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SWEENEY v. COLUMBIA PRESBYTERIAN MED. CTR.

United States District Court, Southern District of New York


June 20, 1990

ADRIENNE J. SWEENEY, AS EXECUTRIX OF THE ESTATE OF JAMES JOSEPH SWEENEY, ON BEHALF OF AND FOR THE BENEFIT OF THE HEIRS-AT-LAW OF JAMES JOSEPH SWEENEY, DECEASED, AND INDIVIDUALLY IN HER OWN RIGHT, PLAINTIFF,
v.
THE PRESBYTERIAN/COLUMBIA PRESBYTERIAN MEDICAL CENTER, THE GREATER NEW YORK BLOOD CENTER/AMERICAN RED CROSS, JOHN DOE I THROUGH JOHN DOE X (FICTITIOUS NAMES, THE TRUE NAMES BEING UNKNOWN) AND JAMES R. MALM, M.D., DEFENDANTS.

The opinion of the court was delivered by: Whitman Knapp, District Judge.

MEMORANDUM & ORDER

Plaintiff, Adrienne J. Sweeney, wife of the late James Joseph Sweeney ("Sweeney") and executrix of his estate, brings this medical malpractice and wrongful death action against James R. Malm, Sweeney's former doctor. Dr. Malm moves to dismiss the complaint as time-barred. For reasons which follow, we grant the motion.

BACKGROUND*fn1

On July 3, 1984, Dr. Malm discussed with Sweeney, a patient at Columbia Presbyterian Medical Center, some of the risks of triple bypass heart surgery. He did not tell Sweeney that there was a risk that he might be given a transfusion of blood tainted with the AIDS/HIV virus.*fn2 Nor did he advise him that he could reduce or eliminate this risk by obtaining his own blood prior to undergoing surgery or by obtaining blood from a friend or family member. On July 6, the surgery was performed. On July 10, in order to counteract complications that had developed, Sweeney was given a blood transfusion. He was thereafter discharged from the hospital. On August 9, 1984, he returned to Dr. Malm for a followup visit during which it was determined that Dr. Malm need provide no further post-operative treatment.

In April 1987, Dr. Malm learned through the "Look Back Program" that the donor who had given the blood with which Sweeney had been transfused had been diagnosed with AIDS. He immediately sent Sweeney a letter requesting that he make an appointment. Having received no response to his first letter, Dr. Malm sent a second on May 13, 1987. On June 16, 1987, Sweeney met with Dr. Malm and gave a blood sample. That sample showed his blood to be HIV-positive and, on July 9, 1987, he was so notified.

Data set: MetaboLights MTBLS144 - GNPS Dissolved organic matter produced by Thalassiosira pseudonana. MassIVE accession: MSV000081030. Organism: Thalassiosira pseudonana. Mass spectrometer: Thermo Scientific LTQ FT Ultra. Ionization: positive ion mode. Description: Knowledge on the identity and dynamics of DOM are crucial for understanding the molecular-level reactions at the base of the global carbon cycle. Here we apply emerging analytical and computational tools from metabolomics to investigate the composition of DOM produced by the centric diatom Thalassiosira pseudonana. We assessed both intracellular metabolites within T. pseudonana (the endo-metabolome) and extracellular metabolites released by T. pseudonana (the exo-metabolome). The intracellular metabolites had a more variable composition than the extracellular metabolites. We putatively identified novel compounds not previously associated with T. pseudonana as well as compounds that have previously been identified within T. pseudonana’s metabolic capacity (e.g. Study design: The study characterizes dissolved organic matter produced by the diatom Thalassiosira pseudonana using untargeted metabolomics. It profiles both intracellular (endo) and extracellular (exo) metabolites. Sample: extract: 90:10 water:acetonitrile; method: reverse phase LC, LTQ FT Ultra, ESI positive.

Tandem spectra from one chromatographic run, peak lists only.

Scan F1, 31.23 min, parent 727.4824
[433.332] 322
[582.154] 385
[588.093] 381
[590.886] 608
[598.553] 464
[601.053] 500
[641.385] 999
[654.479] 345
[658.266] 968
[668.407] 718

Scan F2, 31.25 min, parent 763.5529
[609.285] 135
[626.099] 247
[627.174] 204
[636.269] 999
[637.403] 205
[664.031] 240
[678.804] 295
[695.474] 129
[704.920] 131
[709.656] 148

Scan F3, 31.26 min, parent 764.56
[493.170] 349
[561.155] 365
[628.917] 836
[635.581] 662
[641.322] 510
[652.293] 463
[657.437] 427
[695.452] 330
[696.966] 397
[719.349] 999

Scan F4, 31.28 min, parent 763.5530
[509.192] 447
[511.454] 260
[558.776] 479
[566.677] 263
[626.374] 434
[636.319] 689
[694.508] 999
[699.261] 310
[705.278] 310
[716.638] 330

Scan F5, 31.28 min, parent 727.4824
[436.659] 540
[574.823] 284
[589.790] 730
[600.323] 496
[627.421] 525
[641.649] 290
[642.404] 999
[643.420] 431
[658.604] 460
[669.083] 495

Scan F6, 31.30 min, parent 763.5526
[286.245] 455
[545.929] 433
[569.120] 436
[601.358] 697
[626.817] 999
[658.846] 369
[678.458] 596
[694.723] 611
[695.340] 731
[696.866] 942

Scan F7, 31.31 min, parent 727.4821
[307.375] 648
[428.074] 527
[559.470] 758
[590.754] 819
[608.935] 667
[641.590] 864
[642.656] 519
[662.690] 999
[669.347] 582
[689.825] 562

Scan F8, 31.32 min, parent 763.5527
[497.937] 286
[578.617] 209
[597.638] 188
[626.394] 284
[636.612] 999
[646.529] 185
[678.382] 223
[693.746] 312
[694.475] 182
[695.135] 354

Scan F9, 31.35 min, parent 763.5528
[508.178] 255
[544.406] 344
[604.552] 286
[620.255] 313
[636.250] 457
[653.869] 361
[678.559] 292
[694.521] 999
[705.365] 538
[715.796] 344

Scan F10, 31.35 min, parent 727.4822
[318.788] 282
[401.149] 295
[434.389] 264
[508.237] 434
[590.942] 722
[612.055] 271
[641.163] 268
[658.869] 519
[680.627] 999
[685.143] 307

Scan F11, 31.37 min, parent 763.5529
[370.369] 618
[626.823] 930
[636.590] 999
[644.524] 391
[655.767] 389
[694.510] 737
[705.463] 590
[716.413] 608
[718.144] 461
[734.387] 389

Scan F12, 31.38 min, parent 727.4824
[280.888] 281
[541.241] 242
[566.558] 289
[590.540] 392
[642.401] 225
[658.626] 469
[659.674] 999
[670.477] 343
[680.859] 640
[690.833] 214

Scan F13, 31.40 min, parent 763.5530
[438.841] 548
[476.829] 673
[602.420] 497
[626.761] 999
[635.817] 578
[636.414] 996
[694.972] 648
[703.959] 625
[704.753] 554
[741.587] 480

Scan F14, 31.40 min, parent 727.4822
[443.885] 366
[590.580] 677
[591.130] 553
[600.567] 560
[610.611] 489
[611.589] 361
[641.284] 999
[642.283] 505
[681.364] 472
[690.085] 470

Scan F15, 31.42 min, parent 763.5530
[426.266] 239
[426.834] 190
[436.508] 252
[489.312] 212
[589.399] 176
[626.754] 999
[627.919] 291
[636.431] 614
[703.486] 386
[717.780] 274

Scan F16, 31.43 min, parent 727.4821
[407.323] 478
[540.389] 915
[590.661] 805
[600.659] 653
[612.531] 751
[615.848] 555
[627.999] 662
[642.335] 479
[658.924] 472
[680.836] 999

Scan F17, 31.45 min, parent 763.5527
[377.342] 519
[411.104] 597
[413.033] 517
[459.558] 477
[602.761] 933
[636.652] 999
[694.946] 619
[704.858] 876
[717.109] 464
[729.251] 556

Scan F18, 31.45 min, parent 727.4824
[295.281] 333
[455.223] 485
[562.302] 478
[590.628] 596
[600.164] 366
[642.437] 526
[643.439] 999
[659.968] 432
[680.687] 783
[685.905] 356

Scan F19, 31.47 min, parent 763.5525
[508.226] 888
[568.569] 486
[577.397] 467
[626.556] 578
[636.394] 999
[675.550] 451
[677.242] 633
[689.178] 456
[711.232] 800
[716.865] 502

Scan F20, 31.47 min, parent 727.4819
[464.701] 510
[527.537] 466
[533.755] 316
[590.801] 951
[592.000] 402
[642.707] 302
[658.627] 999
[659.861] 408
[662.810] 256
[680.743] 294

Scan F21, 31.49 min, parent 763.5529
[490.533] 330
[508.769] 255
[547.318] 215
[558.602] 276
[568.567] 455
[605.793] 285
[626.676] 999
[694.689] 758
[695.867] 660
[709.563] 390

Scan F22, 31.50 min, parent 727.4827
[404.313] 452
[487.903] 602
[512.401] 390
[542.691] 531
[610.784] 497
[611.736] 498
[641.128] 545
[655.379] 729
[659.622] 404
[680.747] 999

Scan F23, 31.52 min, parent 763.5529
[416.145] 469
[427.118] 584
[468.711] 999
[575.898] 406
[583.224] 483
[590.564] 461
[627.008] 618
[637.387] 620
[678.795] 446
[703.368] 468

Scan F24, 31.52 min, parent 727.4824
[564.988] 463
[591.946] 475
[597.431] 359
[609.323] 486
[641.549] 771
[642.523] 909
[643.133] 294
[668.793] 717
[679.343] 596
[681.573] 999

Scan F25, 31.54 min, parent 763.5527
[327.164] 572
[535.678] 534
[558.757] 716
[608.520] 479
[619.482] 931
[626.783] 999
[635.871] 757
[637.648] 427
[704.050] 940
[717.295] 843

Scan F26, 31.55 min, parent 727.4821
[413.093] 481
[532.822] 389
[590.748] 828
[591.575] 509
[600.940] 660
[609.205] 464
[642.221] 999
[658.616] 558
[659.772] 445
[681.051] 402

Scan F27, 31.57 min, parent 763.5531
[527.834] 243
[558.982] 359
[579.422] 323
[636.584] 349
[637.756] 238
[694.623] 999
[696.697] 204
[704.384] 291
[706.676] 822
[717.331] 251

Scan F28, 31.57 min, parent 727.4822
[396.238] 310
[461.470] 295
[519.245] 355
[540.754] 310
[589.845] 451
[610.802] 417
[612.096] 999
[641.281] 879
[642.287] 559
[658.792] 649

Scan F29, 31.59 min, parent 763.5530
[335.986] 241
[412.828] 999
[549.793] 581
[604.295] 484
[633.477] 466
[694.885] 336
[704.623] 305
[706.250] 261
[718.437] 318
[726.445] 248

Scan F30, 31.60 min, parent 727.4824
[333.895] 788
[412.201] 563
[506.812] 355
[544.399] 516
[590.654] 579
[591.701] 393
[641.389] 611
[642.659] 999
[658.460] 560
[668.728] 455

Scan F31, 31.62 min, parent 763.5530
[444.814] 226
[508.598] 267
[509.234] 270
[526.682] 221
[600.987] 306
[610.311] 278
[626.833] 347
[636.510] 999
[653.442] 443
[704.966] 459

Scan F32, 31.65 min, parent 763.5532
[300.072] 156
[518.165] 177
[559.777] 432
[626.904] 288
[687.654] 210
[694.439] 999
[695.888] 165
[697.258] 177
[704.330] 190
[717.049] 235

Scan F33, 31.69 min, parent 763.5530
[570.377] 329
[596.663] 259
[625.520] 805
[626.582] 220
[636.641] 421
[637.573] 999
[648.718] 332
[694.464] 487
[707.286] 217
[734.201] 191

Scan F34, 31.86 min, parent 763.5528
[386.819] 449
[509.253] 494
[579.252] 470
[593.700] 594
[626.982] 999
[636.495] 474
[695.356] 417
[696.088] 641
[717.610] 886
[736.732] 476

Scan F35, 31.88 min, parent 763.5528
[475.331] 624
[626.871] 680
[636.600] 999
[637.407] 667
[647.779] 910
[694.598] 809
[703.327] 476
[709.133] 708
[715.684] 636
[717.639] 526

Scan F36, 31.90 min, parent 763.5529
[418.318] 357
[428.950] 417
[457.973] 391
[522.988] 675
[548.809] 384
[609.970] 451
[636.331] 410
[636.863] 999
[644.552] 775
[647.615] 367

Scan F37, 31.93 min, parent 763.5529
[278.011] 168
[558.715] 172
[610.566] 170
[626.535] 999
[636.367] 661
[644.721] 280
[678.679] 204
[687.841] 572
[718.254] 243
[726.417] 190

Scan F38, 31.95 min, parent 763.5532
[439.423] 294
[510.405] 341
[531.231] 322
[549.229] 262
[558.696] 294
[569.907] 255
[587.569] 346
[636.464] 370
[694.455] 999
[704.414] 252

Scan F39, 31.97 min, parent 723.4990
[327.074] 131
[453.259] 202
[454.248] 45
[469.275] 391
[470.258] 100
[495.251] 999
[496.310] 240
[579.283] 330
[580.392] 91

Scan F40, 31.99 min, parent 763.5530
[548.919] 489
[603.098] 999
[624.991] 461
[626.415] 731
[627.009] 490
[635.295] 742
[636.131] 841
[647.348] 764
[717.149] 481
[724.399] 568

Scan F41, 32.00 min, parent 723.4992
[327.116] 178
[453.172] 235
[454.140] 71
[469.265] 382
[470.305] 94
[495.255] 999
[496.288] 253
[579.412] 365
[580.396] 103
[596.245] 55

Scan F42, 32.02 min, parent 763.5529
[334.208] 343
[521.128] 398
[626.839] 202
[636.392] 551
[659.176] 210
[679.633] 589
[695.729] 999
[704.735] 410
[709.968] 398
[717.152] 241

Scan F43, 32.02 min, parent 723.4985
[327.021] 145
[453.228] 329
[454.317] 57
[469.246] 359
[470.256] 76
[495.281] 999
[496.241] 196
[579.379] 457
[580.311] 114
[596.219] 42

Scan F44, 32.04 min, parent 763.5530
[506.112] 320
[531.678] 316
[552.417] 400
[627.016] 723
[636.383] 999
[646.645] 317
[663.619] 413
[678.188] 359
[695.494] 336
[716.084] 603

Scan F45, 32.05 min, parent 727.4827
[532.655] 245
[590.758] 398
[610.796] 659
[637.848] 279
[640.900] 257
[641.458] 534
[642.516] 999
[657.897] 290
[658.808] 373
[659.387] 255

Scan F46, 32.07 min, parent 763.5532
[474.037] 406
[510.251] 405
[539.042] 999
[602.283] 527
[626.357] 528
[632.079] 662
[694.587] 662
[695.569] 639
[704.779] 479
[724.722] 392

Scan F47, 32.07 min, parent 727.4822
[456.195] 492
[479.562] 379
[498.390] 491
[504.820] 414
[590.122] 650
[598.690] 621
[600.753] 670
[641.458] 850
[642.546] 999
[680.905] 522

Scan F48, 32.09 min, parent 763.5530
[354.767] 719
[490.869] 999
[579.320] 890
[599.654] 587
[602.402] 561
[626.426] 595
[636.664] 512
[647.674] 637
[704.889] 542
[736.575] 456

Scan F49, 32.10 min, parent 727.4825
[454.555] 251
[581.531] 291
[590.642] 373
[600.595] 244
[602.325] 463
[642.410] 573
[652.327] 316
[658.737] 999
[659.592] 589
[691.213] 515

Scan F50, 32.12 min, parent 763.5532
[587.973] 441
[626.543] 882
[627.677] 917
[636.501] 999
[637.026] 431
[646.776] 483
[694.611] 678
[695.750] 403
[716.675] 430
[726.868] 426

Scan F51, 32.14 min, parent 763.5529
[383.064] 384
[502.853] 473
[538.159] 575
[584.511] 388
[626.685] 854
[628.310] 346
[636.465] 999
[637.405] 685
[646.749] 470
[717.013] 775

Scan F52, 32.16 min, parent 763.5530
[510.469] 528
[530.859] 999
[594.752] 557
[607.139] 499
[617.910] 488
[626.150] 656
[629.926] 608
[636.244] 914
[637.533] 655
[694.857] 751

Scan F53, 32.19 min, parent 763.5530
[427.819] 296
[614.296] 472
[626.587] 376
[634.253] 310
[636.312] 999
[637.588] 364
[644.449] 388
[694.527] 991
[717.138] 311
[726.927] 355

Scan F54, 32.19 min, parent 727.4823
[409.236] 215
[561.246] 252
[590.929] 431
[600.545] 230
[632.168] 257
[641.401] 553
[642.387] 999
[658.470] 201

On December 15, 1987, Sweeney died. The death certificate listed AIDS among the causes of his death.

On October 27, 1989, plaintiff brought this action against Dr. Malm for failure to inform Sweeney of the hazards of blood transfusions and of ways to reduce those hazards.

DISCUSSION

The complaint alleges two claims: (1) failure to obtain informed consent, a claim which is a species of medical malpractice, and (2) wrongful death based on the informed consent claim.*fn3 Accordingly, under New York's statute of limitations for medical malpractice, the longest limitations period that could be applicable is two years and six months from the "last treatment where there is continuous treatment for the same illness, injury or condition." N.Y.C.P.L.R. § 214-a. See also Hoemke v. New York Blood Center (S.D.N.Y. 1989) 720 F. Supp. 45, 46.

Plaintiff argues that the last treatment occurred on June 16, 1987 when Sweeney met with Dr. Malm and had his blood taken and that therefore the suit against Dr. Malm was timely instituted. We cannot agree. It is clear to us that the last treatment in the course of continuous treatment for Sweeney's heart condition occurred during the follow-up visit of August 9, 1984. Since Sweeney died and this action was filed more than two years and six months later, both claims against Dr. Malm are time-barred. To hold otherwise, in addition to departing from the common sense meaning of the words of the statute, would be to discourage any doctors who found themselves in the position in which Dr. Malm found himself from trying to locate former patients whom they have reason to fear may have been infected with AIDS.

CONCLUSION

We dismiss the complaint against Dr. Malm.

SO ORDERED.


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